INSULATION VALUE: R-Value, U-Value, Up and Down R-Value, SI and Non-SI Units

best insulationR–Value stands for Thermal Resistance (R-2 or R2 means a thermal resistance of 2) and measures the insulation value or effectiveness of a material. The higher the R-value of a product the higher its insulating effectiveness.

When dealing with insulation contractors, deal in insulation value (R-values, not inches).

R-Value Depends On ..

The final insulation value (R-value) of a wall, a attic, a room, a house… depends on the type of materials, their thickness and number of layers, the quality of the instalation and also on issues like thermal bridging.

Required R-Values

Different rooms and different climates require different R-values. Features like building orientation to the sun and design options, or the type of cooling and heating system have also a huge impact on the required insulation values.

R-Value And Types Of Materials..

R-values vary with the type of material, its thickness, density and installation. Here are some insulation values:

R-Values Per Inch of Some Typical Insulating Materials
Mineral Wool Batts 3.5
Fiberglass Batts 3.1 – 3.5
Rock Wool (Loose Fill) 3.0 – 3.3
Cellulose (Loose Fill) 3.2 – 3.8
Fiberglass (Loose) 2.2 – 2.7
Perlite (Loose) 2.3 – 2.7
Polystyrene Boards (Rigid) 3.6 – 5.3
Polyurethane Boards (Rigid) 5.6 – 7.7

Thickness And Number Layers

When calculating the R-value of several layers of insulation, the overall R-value is the sum of the insulation value of the several layers.

The Quality Of The Installation

But the insulation value of a given installation depends also on its quality. If the insulation batts are compressed they will not provide their full rated insulation value. Similarly, if the sprayed-on foam has voids or is fluffed, it will not provide the rated insulation.

R-Value And Thermal Bridging

The overall R-value of a wall or ceiling – or any part of the house – is not equivalent to the insulation value of the materials involved, since some heat and coolness can easily flow around through the studs, joists or other structures. Only covering the home’s envelope with a continuous layer of insulation we can achieve the maximum R-value.

R-Value, Climate And Heating And Cooling Systems

Insulation is not useful in some hot-humid tropical climates. But that is the only big exception.

The broader rule is that colder climates require higher levels of insulation, and that it is advantageous – even in temperate climates – to apply lots of insulation, often more than that required by building codes.

R-Value And Rooms And Parts Of The House

Different parts of the house require different insulation values due to issues like thermal bridging (heat escaping through studs, ducts and other structures) or to the fact that heat rises (the heat loss in our homes is greatest through the attic and ceiling)…

The table below shows official recommended R-values for different parts of the house, in a cold climate (Pacific Northwest):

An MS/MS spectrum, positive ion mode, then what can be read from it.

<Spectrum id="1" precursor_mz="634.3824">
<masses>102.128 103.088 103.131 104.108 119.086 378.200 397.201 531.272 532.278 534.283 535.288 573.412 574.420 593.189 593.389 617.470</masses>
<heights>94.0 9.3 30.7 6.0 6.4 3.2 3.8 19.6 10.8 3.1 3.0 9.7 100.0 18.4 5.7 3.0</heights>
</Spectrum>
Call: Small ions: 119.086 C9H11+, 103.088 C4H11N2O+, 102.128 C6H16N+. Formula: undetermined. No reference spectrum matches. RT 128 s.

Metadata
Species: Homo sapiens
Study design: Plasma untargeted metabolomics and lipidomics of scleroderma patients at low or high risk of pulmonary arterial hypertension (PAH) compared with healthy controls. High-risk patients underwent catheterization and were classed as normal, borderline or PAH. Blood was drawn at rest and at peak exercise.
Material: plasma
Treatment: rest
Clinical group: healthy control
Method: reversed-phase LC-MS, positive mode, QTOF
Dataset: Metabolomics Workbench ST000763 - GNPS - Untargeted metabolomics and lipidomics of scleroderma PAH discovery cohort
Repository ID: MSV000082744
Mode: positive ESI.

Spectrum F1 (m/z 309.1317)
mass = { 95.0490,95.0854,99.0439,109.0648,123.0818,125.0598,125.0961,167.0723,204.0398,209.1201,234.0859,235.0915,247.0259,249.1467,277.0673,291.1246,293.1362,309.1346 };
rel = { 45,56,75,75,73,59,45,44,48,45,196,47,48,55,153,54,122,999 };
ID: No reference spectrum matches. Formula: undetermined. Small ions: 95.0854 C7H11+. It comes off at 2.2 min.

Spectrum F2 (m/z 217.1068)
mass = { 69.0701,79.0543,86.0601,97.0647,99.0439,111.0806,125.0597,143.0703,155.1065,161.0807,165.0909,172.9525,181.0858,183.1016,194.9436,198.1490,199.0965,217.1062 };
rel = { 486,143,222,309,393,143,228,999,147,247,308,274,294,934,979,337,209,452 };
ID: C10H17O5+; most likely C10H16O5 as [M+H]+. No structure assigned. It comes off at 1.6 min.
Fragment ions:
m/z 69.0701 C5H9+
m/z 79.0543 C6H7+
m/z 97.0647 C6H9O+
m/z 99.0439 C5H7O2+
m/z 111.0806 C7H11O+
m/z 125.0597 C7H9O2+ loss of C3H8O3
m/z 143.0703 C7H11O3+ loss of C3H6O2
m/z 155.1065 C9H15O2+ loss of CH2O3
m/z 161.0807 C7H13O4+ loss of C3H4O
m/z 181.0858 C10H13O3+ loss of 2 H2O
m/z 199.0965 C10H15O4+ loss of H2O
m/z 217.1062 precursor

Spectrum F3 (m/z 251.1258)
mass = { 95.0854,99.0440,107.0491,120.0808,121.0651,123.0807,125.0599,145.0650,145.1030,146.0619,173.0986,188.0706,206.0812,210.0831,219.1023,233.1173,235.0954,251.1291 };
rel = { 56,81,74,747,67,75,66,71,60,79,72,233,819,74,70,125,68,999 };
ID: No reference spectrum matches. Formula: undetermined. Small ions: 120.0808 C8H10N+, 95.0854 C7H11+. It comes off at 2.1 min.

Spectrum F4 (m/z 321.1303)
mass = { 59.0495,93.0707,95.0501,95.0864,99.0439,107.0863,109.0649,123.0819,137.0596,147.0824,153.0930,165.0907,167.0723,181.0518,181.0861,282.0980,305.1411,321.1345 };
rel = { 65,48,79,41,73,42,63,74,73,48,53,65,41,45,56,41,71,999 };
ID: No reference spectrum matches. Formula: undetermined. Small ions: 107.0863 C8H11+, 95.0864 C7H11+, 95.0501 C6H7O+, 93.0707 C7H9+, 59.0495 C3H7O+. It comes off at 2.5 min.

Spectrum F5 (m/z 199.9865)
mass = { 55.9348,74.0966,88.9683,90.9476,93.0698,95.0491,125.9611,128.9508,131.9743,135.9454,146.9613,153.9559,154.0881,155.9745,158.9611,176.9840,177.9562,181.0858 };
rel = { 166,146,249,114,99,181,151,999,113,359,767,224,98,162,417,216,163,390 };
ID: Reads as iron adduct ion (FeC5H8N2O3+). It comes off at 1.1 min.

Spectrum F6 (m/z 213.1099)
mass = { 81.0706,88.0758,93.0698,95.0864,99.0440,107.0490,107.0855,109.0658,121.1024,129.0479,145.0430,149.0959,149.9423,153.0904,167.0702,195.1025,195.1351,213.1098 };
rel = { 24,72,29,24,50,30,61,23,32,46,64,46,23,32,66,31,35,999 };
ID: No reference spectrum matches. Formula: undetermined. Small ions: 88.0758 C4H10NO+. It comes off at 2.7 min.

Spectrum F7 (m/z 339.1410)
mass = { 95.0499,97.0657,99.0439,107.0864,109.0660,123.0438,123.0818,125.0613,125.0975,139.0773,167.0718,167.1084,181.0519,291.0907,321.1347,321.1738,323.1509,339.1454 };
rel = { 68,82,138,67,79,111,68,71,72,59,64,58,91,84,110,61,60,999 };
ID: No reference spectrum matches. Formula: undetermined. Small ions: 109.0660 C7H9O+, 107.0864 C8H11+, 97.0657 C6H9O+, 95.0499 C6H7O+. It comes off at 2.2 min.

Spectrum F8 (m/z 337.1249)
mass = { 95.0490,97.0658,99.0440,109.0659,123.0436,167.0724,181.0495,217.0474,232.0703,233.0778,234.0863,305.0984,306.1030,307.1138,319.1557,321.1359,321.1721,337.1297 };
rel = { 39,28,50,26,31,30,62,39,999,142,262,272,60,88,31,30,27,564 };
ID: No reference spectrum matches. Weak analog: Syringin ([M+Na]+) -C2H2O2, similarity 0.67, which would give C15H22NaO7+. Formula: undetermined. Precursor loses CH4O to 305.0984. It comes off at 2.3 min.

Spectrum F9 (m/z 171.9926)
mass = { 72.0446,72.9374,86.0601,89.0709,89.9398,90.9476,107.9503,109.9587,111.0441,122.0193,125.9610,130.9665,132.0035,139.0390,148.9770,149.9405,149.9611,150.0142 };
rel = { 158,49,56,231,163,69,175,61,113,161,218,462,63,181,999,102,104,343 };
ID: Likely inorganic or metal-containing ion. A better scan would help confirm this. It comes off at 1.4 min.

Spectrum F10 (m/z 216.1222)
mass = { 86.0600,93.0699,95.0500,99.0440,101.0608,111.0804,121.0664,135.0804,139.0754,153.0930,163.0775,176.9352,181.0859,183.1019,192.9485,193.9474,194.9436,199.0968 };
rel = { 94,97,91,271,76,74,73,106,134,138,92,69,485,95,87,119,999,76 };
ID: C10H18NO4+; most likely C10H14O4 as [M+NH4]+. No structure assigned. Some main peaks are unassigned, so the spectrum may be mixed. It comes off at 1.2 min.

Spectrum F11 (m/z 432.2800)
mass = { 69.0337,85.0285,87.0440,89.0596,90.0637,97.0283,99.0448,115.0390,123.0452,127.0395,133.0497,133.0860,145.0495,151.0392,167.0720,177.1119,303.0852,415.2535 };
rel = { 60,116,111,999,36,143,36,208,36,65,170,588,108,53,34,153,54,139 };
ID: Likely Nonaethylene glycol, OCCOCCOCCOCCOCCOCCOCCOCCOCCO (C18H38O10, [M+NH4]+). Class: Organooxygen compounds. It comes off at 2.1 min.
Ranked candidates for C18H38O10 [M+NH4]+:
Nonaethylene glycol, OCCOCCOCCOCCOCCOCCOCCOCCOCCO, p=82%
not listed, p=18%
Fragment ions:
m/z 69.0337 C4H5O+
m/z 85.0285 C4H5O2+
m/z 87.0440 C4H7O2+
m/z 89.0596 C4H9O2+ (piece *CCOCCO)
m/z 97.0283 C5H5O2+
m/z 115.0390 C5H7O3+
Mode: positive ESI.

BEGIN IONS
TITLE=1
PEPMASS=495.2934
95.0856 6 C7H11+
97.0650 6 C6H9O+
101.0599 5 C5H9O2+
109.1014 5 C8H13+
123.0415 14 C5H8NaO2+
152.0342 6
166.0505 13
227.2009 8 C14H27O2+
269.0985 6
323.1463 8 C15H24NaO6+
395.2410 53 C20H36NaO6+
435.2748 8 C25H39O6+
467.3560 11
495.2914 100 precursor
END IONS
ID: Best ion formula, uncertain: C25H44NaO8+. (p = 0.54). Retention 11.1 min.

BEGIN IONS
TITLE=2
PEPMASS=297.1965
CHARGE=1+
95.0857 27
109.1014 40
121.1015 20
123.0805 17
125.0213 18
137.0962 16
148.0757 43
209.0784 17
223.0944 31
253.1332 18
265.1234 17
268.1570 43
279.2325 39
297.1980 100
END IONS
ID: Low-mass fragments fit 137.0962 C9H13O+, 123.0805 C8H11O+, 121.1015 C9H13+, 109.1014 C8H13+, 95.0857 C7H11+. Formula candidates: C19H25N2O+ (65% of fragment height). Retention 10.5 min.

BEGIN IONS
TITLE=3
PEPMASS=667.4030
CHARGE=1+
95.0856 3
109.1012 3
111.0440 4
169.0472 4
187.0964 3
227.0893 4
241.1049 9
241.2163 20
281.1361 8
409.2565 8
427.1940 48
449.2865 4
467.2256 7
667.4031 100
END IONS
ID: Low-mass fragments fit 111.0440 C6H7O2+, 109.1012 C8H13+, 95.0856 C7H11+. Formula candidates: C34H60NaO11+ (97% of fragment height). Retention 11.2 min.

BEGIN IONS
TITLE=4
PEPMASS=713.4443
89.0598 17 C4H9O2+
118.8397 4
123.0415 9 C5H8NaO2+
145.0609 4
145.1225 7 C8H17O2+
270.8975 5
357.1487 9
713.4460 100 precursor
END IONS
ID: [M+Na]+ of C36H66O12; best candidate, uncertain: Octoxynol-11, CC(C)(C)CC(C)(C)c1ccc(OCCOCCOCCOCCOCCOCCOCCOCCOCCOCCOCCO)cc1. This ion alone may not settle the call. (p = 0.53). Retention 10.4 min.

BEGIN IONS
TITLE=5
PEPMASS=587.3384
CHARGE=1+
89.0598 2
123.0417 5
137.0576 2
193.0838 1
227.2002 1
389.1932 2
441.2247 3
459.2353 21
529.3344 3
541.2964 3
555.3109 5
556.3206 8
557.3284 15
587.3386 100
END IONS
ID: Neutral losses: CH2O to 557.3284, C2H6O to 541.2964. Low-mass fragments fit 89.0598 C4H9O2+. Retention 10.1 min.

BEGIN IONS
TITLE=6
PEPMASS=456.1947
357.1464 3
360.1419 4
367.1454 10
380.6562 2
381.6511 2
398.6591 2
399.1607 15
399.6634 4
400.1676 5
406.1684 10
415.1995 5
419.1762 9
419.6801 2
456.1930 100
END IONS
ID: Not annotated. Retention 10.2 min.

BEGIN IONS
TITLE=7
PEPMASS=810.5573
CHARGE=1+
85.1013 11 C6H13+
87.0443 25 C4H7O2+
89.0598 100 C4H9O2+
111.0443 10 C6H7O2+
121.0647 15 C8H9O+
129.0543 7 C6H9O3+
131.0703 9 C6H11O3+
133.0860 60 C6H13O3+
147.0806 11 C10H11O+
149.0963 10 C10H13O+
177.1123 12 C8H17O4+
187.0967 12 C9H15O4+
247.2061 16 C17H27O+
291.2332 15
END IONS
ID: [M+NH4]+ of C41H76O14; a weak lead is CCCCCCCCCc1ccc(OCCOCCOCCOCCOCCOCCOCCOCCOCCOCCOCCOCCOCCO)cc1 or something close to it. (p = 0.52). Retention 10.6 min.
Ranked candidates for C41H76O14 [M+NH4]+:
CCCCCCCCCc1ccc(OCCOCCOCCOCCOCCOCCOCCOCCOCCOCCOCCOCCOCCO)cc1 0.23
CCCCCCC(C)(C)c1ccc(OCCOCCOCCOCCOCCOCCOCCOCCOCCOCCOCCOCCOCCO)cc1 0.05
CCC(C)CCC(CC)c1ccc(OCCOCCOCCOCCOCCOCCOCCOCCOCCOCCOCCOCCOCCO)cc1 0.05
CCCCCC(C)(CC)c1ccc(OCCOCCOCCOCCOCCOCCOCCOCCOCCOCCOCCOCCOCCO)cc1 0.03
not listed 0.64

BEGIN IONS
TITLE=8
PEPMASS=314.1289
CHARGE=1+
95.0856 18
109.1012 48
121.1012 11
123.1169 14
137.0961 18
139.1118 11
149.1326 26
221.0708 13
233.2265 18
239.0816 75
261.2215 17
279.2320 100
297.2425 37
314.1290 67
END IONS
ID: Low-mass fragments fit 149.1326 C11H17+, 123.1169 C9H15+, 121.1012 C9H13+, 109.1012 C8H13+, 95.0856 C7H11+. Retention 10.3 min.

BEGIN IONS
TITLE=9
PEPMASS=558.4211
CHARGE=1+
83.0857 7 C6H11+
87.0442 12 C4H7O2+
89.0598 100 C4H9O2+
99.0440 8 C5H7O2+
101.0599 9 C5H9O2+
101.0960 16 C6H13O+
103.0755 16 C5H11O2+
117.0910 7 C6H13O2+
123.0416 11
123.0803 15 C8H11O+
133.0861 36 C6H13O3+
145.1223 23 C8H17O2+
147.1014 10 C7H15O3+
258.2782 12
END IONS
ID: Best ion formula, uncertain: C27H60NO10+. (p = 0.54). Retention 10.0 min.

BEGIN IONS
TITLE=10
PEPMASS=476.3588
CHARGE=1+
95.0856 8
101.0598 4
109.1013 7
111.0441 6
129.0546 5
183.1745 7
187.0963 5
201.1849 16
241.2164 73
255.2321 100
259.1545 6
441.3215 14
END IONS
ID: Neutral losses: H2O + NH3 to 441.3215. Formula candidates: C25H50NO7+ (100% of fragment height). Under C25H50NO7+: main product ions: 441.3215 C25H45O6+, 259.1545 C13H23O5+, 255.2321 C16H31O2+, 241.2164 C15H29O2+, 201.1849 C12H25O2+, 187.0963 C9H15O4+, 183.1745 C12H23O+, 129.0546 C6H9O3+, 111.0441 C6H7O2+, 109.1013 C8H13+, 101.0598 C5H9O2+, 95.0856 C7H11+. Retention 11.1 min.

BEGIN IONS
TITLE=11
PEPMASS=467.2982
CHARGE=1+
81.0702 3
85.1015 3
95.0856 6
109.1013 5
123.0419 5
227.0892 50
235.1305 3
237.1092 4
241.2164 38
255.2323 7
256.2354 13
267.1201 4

Ceilings: R-38
Walls: R-11
Basements, garages and other crawl spaces under floor: R-19
Crawl Space Perimeter: R-10 (exterior) and R-19 (interior)
Ducts: R-11
Pipes: R-3 or more

For more details on R-values in different climate zones, see: Insulation and climate zones.

SI And Non-SI Units

Some countries use the SI (International System of Units) system to express R-values, but most don’t. USA, UK and Canada don’t use the SI units, contrary to countries like New-Zealand or Australia…

The SI/Non-SI units relation is approximately 1 (SI) to 5,67 (non SI).

Unless stated otherwise we will use the American standards, that is, non-SI units.


Sometimes the quality of an insulation material is expressed in U-values. The U-Value is the reciprocal of the R-value (U-value = 1/R-value).

For example: a fiberglass batt with a R-value of 5 has a U-value of 0,2 (1/5). The lower the U-value of an insulation product, the better.

Up R-Values And Down R-Values

In roofs, ceilings and floors, when using reflective insulation materials, it is usual to consider two types of R-values: Up r-values and Down r-values.

Up-R-values or Winter R-values define the resistance to upward heat flow (heat escaping to the outside through roofs or walls…).

Down-R-values or Summer R-values define the resistance to downward heat flow (heat entering into the house through roofs or walls…).


The difference between Summer and Winter R-values for common insulation materials (fiberglass, rock-wool, plastic foams) is generally marginal; they only are significant for reflective insulation. Summer and Winter R-Values are mainly applicable to reflective insulation (aluminum foils used in ceilings and roofs).

That means that common insulation isn’t recommended in some hot-tropical climates. Only reflective insulation, with its limited role, largely restricted to roof cooling strategies.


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